When I first heard the Wrington Drama Group were about to stage the Memory of Water I was totally confused about what it might be about. I have never heard of it before although apparently it has been performed many, many times.
It was staged over Wednesday 24th to Saturday 27th of May.
We have come to expect highly accomplished performance from the Drama Group, and this was no exception. The action takes place in the bedroom of the mother of the family on the eve of her funeral. Although there is a poignant message in the play it is a comedy and it certainly lived up to both.
It centres around three sisters, Mary, Teresa and Catherine and their memories of life during their upbringing. It demonstrates the variability of the memories often demonstrated in our everyday lives. Mary, has a visit at the start of the play from the ghost of her mother, Vi. As the play continues the other two sisters join Mary and so unfolds how each of them differs in hoe they remember their childhoods. It becomes obvious that they all have different personalities and also differ in how they deal with grief, love, guilt and regret.
Vi, the mother was a glamorous woman when younger, with whom all the men of the village were enamoured. She was possibly not the best of mothers, not teaching her daughters about sex or being a woman, which culminated in Mary becoming a teenage mother.
Teresa is the eldest sister and an unhappy housewife who runs a health food supplement store with her husband Frank.
Mary is the middle child and a doctor whose five-year affair with Mike, a married doctor, is beginning to get to the end of its course.
Catherine is the youngest sister and the only sister who does not have a partner, although she seems to have had a string of partners, or so we are led to believe.
The three each have different memories of the same events, causing constant bickering about whose memories are true. As the three women get together after years of separation, all their hidden lies and self-betrayals are about to reach the surface. Catherine, a flamboyant character introduces them, one by one to a ‘joint’. This coupled with them sharing a bottle of whisky leads to some hilarious moments. They all suffer the effects of these things, and all end up in drunken stupors. Teresa, in particular cannot cope with the effects of both of these things and so deteriorates into a drunken mess.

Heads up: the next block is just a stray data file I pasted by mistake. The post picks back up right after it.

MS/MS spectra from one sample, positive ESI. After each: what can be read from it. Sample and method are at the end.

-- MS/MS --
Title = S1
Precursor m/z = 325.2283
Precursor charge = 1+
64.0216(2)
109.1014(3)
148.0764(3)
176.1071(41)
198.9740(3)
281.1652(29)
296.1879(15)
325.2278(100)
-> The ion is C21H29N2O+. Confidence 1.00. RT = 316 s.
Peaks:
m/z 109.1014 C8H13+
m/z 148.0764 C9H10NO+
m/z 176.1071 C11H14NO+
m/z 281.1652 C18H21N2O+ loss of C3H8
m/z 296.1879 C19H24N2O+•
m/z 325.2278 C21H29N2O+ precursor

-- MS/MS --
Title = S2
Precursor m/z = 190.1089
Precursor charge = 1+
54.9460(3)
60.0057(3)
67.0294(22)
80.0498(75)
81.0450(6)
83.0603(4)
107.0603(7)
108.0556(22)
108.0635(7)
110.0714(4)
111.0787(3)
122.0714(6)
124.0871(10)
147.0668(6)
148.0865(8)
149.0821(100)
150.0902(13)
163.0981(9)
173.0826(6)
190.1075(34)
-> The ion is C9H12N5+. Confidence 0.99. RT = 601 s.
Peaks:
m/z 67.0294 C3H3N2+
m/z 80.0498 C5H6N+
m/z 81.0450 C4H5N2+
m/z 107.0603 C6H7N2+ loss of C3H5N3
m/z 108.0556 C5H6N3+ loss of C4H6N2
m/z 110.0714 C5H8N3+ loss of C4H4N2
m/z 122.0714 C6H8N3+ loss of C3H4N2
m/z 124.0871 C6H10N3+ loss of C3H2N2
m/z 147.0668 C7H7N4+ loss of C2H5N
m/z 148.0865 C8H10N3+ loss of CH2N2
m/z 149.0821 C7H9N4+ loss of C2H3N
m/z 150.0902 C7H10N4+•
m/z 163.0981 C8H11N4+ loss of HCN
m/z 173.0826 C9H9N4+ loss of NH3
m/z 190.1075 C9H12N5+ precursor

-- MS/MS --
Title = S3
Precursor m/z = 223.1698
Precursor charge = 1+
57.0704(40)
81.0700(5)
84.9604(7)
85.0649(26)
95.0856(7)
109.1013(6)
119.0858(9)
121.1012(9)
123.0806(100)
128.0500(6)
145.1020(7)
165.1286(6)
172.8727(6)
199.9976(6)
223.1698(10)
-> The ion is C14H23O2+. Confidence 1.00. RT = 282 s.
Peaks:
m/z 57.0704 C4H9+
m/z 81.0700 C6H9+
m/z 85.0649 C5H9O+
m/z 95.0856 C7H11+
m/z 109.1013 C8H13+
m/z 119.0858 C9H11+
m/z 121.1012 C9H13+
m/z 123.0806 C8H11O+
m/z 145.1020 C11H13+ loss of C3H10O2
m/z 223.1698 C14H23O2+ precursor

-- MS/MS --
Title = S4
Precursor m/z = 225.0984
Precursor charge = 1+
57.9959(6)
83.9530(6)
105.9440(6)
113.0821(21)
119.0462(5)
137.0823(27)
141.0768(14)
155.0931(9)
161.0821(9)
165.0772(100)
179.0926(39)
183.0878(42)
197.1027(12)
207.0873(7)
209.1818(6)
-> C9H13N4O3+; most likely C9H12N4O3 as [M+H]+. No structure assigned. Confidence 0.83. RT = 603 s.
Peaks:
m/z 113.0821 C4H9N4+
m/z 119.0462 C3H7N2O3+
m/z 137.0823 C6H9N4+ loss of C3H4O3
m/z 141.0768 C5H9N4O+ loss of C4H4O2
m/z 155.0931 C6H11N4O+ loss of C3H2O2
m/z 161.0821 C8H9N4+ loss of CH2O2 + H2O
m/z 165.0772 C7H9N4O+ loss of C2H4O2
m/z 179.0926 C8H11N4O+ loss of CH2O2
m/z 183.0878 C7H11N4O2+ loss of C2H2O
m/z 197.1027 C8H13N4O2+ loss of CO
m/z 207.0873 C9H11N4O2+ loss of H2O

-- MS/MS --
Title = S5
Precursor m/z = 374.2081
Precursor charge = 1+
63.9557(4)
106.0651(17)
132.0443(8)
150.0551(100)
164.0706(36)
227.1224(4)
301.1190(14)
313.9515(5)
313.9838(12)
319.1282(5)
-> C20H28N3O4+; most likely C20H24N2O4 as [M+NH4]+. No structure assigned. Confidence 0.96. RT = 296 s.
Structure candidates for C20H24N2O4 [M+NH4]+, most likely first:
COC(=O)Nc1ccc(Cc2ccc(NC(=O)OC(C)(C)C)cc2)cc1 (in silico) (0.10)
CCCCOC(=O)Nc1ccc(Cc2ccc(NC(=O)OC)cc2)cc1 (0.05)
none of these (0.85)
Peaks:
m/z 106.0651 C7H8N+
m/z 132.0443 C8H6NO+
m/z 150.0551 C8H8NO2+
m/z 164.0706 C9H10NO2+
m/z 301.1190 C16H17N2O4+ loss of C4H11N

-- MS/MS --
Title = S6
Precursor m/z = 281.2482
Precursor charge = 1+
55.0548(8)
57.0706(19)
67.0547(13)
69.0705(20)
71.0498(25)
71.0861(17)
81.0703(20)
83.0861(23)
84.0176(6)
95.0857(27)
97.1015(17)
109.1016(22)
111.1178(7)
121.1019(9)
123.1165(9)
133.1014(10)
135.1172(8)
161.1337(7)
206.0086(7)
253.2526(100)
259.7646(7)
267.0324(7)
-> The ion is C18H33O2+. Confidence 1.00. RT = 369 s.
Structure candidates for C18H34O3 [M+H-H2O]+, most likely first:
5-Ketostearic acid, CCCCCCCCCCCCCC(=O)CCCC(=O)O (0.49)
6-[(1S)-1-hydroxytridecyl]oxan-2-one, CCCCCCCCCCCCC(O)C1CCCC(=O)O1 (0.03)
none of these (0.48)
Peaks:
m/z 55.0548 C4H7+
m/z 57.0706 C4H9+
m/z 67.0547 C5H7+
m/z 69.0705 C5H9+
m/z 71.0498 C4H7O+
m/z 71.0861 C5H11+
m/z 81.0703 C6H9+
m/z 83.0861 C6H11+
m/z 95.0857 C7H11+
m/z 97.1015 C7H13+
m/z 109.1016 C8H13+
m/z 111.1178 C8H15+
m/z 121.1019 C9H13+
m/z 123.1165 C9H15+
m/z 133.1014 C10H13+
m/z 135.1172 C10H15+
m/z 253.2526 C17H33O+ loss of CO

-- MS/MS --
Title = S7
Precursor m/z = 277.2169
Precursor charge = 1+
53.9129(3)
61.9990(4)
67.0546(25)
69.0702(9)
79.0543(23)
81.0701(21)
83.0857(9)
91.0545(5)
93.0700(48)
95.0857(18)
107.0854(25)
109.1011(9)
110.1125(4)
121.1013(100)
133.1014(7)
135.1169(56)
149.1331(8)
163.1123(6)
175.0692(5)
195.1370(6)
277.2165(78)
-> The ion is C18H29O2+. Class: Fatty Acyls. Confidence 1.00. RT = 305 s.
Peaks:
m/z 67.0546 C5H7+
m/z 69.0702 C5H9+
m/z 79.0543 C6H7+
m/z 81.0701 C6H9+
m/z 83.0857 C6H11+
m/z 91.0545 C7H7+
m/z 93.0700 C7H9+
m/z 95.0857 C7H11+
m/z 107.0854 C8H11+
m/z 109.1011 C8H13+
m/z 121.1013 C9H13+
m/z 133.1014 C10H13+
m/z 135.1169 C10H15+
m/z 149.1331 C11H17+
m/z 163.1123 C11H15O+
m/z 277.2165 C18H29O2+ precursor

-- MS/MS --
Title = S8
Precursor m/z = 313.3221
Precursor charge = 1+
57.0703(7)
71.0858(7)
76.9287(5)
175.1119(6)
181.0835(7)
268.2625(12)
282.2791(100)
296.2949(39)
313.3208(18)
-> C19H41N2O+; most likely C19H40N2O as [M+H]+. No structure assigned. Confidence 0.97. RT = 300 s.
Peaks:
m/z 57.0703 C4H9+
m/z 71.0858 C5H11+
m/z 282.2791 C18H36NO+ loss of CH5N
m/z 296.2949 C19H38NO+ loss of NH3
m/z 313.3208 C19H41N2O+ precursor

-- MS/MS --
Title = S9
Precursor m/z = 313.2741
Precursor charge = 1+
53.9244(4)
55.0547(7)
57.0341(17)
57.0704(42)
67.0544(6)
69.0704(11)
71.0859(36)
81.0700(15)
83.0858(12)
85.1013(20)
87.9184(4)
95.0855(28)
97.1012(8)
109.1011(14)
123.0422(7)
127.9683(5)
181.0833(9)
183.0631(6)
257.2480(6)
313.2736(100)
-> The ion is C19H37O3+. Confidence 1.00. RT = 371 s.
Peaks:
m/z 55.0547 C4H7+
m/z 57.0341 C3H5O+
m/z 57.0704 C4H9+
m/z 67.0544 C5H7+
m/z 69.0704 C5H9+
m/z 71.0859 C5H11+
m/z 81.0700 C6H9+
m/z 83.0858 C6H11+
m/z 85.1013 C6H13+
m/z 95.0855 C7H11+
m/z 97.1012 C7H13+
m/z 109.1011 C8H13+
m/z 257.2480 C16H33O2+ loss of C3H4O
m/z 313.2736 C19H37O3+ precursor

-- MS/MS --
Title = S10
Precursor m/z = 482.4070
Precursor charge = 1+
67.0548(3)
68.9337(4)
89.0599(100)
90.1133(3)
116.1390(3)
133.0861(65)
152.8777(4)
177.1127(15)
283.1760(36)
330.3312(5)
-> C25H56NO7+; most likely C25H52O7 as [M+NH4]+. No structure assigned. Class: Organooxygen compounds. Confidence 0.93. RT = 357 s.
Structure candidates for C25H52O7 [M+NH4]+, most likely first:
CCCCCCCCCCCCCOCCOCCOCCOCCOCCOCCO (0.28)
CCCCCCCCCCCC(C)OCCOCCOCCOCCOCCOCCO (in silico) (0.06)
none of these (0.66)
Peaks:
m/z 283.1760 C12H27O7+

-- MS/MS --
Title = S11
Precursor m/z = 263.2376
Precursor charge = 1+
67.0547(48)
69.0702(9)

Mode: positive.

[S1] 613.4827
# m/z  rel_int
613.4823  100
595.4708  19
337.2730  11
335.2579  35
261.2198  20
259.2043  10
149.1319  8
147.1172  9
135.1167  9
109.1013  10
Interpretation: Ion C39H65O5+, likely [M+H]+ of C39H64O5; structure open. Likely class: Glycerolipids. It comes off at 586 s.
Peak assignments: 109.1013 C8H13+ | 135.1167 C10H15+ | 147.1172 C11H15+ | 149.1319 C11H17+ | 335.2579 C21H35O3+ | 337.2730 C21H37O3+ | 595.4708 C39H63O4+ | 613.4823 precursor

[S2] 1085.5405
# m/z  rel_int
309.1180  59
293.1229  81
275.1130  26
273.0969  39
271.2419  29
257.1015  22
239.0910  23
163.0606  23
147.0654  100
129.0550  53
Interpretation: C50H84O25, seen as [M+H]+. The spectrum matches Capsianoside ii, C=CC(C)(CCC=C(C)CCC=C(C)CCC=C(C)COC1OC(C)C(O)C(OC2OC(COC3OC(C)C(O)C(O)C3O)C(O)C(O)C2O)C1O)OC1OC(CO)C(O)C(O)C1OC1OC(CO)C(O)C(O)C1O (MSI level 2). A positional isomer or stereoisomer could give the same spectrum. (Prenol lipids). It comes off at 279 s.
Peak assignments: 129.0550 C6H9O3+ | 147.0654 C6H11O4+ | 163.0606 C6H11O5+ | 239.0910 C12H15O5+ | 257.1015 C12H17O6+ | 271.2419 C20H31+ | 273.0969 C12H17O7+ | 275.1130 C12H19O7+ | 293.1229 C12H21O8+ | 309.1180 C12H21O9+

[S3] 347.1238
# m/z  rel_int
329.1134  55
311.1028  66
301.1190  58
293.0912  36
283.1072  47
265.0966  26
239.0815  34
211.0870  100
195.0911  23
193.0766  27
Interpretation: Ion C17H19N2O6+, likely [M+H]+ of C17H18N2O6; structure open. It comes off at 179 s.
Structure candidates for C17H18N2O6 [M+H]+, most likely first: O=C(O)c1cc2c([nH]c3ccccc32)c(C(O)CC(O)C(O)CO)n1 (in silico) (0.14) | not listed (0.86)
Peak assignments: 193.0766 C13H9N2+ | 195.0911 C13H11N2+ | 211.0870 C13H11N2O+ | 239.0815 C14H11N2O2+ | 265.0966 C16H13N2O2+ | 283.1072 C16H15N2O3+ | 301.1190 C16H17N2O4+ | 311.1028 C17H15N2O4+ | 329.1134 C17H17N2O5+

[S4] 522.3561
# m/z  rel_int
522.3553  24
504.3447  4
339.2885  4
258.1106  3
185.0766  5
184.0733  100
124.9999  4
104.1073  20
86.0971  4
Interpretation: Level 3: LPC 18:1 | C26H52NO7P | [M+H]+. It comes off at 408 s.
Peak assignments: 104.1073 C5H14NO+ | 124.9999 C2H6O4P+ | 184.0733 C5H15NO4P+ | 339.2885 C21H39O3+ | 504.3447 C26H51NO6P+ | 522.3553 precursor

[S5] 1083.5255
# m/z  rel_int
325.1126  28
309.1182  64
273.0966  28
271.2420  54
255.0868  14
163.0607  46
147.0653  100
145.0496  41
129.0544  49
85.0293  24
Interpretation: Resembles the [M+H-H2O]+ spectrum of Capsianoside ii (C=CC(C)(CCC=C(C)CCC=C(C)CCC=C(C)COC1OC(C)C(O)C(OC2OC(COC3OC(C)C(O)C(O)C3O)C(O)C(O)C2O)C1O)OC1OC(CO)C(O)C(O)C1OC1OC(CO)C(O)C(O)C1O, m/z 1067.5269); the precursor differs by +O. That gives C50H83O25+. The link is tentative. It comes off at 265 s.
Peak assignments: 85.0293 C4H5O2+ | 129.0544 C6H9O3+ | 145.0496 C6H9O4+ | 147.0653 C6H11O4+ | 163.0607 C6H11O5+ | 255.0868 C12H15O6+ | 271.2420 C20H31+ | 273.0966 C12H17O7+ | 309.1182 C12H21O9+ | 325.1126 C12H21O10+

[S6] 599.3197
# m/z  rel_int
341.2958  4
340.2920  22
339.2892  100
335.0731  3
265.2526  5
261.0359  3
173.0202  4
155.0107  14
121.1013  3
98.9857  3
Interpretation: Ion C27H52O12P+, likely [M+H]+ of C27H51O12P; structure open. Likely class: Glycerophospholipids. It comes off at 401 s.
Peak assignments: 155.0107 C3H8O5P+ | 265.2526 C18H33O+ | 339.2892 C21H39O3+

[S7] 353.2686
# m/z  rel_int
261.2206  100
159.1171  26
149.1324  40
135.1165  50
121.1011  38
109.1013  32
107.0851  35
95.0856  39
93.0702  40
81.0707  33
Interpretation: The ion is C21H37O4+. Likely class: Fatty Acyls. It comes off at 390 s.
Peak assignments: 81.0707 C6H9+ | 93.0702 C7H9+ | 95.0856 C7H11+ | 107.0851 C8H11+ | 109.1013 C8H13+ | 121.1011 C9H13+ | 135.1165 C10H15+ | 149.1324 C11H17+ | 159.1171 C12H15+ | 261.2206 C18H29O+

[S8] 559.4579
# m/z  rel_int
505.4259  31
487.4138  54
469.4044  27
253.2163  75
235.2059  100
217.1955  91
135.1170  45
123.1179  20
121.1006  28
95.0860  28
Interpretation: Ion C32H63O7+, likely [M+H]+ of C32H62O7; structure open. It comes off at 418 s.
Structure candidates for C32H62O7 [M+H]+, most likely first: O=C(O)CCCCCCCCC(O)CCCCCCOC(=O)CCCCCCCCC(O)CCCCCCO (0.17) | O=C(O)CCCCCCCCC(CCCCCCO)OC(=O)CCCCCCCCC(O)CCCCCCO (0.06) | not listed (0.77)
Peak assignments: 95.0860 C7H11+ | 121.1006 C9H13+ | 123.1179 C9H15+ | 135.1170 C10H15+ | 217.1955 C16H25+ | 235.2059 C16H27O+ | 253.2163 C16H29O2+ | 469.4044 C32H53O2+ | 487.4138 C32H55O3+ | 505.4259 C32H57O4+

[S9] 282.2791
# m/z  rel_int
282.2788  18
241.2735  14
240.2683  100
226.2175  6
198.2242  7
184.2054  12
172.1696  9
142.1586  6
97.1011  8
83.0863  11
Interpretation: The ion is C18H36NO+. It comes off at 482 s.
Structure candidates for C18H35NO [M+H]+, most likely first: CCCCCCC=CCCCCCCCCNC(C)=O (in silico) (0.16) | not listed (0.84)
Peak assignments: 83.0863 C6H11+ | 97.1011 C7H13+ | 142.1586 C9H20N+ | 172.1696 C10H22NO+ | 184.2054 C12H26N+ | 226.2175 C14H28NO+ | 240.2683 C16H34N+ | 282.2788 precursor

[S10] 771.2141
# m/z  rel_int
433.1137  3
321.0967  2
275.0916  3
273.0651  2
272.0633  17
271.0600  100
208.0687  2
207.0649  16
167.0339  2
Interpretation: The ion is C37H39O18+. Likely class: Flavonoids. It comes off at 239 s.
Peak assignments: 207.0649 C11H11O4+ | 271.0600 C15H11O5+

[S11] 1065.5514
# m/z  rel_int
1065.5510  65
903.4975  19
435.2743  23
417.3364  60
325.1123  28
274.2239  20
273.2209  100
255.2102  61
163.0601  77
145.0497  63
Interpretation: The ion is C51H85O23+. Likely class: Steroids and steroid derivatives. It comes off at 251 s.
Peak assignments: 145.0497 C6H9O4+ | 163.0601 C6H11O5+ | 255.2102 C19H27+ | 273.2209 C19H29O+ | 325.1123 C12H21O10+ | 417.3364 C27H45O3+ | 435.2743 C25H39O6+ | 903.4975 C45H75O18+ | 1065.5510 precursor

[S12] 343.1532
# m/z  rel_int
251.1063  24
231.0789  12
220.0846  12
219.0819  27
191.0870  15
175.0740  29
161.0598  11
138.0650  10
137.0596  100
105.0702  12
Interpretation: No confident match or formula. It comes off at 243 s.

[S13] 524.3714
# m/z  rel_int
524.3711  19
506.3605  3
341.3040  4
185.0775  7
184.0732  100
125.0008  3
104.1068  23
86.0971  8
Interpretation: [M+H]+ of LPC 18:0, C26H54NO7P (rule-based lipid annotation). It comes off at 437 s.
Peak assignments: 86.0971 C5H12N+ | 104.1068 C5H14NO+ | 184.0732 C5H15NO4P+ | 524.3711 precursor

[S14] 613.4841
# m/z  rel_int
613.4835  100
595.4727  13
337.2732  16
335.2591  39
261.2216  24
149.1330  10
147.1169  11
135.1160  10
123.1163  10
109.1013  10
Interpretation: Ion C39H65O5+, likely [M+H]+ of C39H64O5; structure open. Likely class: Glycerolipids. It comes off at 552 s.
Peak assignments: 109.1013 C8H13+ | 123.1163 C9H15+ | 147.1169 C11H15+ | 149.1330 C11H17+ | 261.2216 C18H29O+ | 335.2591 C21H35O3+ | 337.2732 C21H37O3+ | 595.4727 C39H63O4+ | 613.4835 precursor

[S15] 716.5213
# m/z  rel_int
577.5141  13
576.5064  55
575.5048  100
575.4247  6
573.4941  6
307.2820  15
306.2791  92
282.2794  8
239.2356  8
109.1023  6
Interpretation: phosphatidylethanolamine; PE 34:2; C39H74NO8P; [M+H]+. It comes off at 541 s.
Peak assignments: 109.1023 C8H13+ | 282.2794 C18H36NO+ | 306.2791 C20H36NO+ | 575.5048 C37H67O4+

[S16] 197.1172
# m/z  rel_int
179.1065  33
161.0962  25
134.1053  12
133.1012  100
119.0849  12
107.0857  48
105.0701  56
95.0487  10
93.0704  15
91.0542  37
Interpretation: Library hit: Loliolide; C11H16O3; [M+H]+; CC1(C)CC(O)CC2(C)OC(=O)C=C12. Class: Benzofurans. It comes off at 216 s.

This is a very wordy play and the whole cast must be congratulated on learning all their lines so well. Mary, ably played by Julie Plant, captured the essence of this emotionally mixed up doctor, who was clinging on to Mike, a married doctor, who it emerged was never going to leave his wife and provide Mary with the child she desperately wanted.
Catherine, played by Eleanor Cashman and she accurately came over as a brash younger sister whose life seemed to centre around drugs, alcohol and men.
Zoe Maitland-Round played Teresa and demonstrated what a wonderful actress she is. She ably showed us all aspects of Teresa’s life from frustrated housewife who found Frank, her husband from a singles advert, believing this to be the best way of finding her future partner, but both she and Frank discovered that they were not as they had described themselves, to the one who feels responsible for her mother’s Alzheimer’s care and also the arrangements for the funeral.
Adam Hall played Mike who is the doctor with whom Mary has been having a 5-year relationship. He has told Mary that his wife has ME, but during the play Mary finds a picture in a magazine of his wife in perfect health. Mike has no desire to have a child with Mary, which puts strain on their relationship. I came to the conclusion that this was never going to be a permanent arrangement.
Frank played by Michael Berkley, again demonstrated the hapless husband who was supposed to sell products in their shop, which he didn’t believe in and wasn’t an enthusiastic believer in supplements. He became more and more disgusted with Teresa’s descent into drunken hopelessness.
The play was directed by Mark Bullen, once again demonstrating his abilities as a director and the whole thing produced by John Rubidge.
Plays like this do not just happen and so, although too many to mention by name, a great deal of praise must go to the backstage people from prop making to costume design, set design, sound and lighting etc., etc,
All in all, a wonderful evenings entertainment which combined the reactions to the death of the head of a family, with the comedy of some of those reactions.
Vi, played by Liz Stallworthy, although a small part, had the final poignant speech, which portrays Alzheimer’s disease as being adrift among a series of islands of your own identity.
Trevor Parnha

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